The Collected Wisdom of Linguists, Part Α
Aphoristically Conveyed from Ancient Sages
Collected and presented for your edification by
The SpecGram Council of Sages
Jouni Maho, Bill Spruiell, Keith Slater,
Daniela Müller, David J. Peterson, and Trey Jones
In this first of three installments, we share with you the proverbial wisdom of ancient sages of philology and linguistics, honed and refined through the ages by the folk wisdom and common sense of the masses. Should you sense a contradiction, recall also that “Proverbs run in pairs.”
There’s more than one way to parse a sentence.
Don’t let the idiom chunk out of the bag.
Inhale before you pronounce.
He who lenites is lost.
All nodes lead to S.
It’s no use crying over split infinitives.
Practice what you parse.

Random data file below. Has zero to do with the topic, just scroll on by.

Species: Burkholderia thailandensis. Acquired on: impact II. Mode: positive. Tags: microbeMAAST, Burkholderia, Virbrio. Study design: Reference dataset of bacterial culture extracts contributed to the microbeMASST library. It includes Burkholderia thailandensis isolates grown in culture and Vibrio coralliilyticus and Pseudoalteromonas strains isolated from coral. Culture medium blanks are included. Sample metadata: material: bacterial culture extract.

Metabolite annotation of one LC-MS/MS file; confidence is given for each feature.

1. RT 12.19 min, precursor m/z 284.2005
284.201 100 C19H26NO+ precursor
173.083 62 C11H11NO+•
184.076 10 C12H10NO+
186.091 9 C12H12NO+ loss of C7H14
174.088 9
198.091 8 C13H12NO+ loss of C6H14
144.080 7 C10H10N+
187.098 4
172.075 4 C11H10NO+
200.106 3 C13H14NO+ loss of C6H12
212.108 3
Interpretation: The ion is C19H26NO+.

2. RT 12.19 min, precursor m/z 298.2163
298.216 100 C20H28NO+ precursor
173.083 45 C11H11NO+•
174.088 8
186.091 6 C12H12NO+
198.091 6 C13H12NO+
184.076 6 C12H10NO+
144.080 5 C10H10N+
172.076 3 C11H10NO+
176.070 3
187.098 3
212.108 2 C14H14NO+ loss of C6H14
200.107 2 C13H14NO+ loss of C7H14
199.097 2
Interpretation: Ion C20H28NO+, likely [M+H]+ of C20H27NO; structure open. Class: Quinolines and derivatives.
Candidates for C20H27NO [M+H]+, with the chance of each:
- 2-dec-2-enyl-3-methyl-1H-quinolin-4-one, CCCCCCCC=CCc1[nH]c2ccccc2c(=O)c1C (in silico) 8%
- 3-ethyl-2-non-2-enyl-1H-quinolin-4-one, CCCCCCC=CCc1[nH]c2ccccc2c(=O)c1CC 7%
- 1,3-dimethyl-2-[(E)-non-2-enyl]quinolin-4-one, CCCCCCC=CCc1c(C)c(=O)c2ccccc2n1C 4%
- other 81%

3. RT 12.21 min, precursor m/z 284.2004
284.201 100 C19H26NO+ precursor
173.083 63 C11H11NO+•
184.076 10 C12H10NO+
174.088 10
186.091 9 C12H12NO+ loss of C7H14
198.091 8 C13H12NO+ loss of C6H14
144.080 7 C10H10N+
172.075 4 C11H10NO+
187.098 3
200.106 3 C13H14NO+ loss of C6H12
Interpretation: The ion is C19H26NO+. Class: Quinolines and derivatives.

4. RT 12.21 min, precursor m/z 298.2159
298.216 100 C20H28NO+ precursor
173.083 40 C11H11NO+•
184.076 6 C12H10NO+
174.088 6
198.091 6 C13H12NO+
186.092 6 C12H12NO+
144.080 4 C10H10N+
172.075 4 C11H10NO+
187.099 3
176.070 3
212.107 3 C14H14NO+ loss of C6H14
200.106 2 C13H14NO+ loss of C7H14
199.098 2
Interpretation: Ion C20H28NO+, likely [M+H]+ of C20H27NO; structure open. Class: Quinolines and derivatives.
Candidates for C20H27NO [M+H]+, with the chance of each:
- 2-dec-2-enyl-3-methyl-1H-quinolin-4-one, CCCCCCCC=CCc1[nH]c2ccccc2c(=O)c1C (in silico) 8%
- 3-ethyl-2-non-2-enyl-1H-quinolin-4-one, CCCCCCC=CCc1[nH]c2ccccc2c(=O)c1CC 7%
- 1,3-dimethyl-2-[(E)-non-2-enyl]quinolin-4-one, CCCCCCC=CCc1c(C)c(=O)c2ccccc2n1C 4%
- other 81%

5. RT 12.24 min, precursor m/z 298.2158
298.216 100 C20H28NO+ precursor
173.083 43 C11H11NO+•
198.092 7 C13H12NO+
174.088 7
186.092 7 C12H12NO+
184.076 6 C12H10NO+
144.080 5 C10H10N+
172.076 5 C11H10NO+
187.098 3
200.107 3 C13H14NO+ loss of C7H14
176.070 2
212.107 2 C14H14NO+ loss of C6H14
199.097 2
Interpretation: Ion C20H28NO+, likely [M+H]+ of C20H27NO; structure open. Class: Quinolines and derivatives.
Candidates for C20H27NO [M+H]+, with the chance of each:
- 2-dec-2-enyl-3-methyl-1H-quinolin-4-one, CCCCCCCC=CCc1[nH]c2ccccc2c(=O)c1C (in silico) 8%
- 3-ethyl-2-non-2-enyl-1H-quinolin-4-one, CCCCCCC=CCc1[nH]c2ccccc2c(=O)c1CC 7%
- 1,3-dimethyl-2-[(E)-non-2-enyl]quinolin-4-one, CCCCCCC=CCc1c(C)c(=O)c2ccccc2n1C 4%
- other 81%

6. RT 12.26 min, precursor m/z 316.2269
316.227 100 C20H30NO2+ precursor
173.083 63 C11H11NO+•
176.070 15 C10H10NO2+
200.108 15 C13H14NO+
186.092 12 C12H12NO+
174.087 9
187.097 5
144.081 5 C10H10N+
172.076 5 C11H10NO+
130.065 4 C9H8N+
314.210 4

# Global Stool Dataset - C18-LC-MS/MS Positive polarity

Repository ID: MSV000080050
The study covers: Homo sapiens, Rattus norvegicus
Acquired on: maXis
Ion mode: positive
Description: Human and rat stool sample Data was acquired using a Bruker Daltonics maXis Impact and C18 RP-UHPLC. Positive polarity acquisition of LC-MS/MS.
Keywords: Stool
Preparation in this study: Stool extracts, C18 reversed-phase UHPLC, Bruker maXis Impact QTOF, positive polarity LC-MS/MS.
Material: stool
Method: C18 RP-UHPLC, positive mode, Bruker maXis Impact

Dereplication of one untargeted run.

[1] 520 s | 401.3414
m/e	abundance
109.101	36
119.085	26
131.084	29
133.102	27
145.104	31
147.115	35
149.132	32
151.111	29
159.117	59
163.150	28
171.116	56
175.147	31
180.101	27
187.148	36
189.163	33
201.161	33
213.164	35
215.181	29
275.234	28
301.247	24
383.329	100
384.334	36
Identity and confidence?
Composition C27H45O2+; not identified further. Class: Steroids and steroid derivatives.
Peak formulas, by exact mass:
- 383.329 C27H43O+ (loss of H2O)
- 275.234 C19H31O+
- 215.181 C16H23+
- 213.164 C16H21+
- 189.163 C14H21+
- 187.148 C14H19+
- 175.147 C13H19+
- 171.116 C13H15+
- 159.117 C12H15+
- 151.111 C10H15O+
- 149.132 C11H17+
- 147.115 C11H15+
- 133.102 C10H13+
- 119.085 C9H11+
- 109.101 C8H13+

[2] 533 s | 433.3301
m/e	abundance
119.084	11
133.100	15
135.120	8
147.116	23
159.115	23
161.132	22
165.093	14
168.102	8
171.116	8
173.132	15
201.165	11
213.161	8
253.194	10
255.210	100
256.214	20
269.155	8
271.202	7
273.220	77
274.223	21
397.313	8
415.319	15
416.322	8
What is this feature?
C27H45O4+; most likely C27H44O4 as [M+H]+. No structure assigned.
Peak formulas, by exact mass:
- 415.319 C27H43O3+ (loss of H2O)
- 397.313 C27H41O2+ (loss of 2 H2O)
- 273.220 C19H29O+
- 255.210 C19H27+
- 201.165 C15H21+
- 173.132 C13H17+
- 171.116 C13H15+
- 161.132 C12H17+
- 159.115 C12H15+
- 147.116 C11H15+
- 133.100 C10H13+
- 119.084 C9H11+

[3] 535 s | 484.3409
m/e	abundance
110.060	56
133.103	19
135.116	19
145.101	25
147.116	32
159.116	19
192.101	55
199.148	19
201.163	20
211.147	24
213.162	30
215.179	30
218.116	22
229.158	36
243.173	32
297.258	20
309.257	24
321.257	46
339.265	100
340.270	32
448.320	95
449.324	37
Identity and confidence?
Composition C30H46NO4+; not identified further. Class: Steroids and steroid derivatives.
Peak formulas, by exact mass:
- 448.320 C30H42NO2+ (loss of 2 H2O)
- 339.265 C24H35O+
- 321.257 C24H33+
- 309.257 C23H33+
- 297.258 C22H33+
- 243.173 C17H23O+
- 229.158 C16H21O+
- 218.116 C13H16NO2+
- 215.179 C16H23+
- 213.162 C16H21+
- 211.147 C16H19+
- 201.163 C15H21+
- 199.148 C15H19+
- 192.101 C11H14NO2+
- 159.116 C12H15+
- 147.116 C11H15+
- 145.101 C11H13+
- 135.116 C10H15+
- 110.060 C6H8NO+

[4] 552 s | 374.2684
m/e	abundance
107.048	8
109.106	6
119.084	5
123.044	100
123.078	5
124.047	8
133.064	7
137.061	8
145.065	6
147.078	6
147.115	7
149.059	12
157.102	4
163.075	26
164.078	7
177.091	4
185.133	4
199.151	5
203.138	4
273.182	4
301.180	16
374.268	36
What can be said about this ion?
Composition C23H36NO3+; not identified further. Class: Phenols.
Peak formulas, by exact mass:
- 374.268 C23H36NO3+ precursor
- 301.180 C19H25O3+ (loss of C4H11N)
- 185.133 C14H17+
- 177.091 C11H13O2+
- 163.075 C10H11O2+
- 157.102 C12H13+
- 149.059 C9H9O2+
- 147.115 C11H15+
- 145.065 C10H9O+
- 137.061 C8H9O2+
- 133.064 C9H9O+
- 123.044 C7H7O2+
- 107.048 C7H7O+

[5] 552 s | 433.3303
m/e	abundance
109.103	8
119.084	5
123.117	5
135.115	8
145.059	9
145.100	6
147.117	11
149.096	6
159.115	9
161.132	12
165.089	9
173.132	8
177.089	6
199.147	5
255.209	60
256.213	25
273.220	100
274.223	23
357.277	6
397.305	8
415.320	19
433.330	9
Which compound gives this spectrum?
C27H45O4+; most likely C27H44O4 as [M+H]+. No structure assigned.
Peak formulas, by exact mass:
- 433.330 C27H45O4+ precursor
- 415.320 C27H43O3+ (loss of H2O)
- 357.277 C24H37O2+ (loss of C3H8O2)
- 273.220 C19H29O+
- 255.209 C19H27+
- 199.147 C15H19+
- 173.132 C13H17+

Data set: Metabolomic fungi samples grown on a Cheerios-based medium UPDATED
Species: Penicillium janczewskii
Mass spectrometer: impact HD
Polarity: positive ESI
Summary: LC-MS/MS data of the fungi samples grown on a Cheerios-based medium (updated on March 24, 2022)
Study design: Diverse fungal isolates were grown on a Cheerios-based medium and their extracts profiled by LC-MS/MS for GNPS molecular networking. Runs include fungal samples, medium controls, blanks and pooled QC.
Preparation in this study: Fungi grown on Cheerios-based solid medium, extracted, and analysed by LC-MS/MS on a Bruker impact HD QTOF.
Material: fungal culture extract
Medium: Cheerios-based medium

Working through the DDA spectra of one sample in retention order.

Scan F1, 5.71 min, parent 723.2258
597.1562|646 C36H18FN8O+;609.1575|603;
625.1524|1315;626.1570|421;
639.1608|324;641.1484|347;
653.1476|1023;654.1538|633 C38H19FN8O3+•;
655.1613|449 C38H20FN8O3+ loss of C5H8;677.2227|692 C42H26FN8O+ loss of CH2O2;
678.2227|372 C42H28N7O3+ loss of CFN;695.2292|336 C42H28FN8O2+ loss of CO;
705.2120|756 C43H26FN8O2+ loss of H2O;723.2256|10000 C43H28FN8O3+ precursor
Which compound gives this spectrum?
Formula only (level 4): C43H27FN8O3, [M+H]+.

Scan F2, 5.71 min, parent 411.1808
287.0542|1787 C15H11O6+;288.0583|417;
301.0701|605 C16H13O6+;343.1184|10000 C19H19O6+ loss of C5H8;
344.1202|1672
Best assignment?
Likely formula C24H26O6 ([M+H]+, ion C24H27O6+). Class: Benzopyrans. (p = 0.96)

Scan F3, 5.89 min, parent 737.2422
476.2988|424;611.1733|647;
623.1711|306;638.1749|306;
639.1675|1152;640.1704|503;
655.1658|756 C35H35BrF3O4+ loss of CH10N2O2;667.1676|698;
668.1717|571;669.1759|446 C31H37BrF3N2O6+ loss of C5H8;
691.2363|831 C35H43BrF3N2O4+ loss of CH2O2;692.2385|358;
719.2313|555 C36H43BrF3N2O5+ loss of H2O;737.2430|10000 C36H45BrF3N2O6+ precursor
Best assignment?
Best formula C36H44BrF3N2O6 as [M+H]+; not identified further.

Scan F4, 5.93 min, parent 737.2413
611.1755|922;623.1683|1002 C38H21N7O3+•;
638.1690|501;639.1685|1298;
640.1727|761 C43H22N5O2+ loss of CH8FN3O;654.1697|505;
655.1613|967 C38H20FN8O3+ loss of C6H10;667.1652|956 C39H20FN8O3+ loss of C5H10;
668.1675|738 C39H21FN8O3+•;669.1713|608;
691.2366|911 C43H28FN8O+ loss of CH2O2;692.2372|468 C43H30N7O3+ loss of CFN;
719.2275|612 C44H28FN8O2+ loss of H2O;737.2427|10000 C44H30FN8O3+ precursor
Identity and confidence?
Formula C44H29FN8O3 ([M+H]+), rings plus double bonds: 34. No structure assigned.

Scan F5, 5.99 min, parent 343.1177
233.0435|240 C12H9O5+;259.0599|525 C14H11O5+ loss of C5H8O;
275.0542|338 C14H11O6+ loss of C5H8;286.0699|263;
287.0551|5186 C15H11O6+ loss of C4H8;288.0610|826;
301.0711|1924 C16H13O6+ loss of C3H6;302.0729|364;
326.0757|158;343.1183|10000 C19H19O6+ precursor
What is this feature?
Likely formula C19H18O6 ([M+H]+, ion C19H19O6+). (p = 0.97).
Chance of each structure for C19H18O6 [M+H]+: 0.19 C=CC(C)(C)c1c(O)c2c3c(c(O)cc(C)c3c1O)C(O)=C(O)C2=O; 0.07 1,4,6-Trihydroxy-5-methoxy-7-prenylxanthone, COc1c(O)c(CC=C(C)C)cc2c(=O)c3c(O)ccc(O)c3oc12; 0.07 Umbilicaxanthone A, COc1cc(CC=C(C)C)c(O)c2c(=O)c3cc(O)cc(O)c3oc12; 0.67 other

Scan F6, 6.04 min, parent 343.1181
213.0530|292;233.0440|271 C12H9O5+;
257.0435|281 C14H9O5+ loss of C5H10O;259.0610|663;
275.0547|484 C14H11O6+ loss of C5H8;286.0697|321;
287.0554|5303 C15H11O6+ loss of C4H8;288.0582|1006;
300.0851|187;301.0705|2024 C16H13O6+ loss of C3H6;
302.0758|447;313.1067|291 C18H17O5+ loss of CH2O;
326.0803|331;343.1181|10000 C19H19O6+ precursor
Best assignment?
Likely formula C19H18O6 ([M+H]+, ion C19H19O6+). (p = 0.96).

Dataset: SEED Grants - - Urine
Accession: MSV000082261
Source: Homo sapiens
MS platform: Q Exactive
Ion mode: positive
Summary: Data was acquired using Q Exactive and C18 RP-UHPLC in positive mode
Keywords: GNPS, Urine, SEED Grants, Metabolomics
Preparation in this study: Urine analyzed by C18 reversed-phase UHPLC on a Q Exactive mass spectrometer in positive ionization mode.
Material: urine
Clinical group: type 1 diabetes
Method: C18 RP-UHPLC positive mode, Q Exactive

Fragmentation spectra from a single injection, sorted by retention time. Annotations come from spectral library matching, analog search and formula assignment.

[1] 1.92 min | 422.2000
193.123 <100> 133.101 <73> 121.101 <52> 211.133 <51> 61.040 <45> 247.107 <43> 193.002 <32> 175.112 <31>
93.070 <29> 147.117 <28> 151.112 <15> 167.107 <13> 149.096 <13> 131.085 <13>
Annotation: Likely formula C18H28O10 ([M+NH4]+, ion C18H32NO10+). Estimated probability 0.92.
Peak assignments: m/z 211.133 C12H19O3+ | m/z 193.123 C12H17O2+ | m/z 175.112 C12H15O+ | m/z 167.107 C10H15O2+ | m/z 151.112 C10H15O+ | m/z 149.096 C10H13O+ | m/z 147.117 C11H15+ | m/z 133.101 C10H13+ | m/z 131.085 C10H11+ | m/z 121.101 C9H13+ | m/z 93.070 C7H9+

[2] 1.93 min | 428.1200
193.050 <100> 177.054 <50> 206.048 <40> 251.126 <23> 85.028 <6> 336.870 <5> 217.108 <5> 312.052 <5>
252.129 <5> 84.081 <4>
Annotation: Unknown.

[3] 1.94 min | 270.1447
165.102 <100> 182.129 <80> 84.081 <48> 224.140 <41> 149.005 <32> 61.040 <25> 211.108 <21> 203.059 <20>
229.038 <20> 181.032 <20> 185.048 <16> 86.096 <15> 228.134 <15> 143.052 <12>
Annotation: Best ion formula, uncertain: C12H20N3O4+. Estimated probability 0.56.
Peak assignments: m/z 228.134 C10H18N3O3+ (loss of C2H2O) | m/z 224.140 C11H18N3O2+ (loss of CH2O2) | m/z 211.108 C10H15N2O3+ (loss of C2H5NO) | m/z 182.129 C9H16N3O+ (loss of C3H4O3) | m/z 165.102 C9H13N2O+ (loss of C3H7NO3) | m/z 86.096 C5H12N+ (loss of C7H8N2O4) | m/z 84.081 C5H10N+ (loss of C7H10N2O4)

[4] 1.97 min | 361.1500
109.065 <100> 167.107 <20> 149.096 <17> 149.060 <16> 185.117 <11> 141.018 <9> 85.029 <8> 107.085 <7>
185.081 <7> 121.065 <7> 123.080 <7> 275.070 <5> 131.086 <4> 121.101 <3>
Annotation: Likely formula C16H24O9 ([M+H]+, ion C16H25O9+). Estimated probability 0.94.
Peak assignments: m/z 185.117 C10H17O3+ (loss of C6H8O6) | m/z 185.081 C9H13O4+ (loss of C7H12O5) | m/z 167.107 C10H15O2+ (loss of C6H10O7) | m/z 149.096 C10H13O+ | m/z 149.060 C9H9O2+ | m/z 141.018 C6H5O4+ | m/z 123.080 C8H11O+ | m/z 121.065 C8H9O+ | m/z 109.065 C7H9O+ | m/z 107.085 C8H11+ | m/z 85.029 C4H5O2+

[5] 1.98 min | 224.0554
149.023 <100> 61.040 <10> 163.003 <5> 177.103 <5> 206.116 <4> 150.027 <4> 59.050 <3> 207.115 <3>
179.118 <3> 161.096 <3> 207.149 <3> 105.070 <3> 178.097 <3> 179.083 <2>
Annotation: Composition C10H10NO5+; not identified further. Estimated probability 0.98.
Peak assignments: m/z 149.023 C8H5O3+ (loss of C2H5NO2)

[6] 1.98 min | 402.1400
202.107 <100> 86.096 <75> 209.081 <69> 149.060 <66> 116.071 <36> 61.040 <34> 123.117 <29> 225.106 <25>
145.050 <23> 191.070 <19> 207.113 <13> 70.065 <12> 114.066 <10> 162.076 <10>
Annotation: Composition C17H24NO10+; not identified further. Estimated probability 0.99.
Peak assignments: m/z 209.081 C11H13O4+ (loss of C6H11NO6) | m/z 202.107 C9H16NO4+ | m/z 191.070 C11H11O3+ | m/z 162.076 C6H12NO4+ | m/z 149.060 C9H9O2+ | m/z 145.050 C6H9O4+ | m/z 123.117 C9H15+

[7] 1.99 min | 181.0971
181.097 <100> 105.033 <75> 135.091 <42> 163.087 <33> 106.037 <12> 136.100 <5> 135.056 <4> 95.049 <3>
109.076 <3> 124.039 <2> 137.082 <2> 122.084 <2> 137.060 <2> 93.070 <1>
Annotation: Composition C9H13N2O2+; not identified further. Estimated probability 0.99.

Don’t throw the data out with the bad theory.
It’s better to have lenited and lost than never to have lenited at all.
Love of morphology is the root of all evil.
Don’t put all your consonants in one syllable.
Big grammar, big evil.
A bad linguist blames his tongue.
It’s like the particle calling the adverb “a fake part of speech”.
Don’t bleed the rule that feeds you.
Before criticizing someone, talk an hour in their dialect.
Hit two vowels with one tongue.
A verb is known by the complements it keeps.
Don’t bring data to a theory fight.
All grammatical utterances must come to an end.
Don’t inflect a word until you say it.
Between a tongue and a hard palate.
Don’t judge a word by its sounds.
Those whom the gods wish to destroy they first make lexicalists.
The vodka is good, but the meat is rotten.
When in Cambridge, analyze as the Chomskyans do.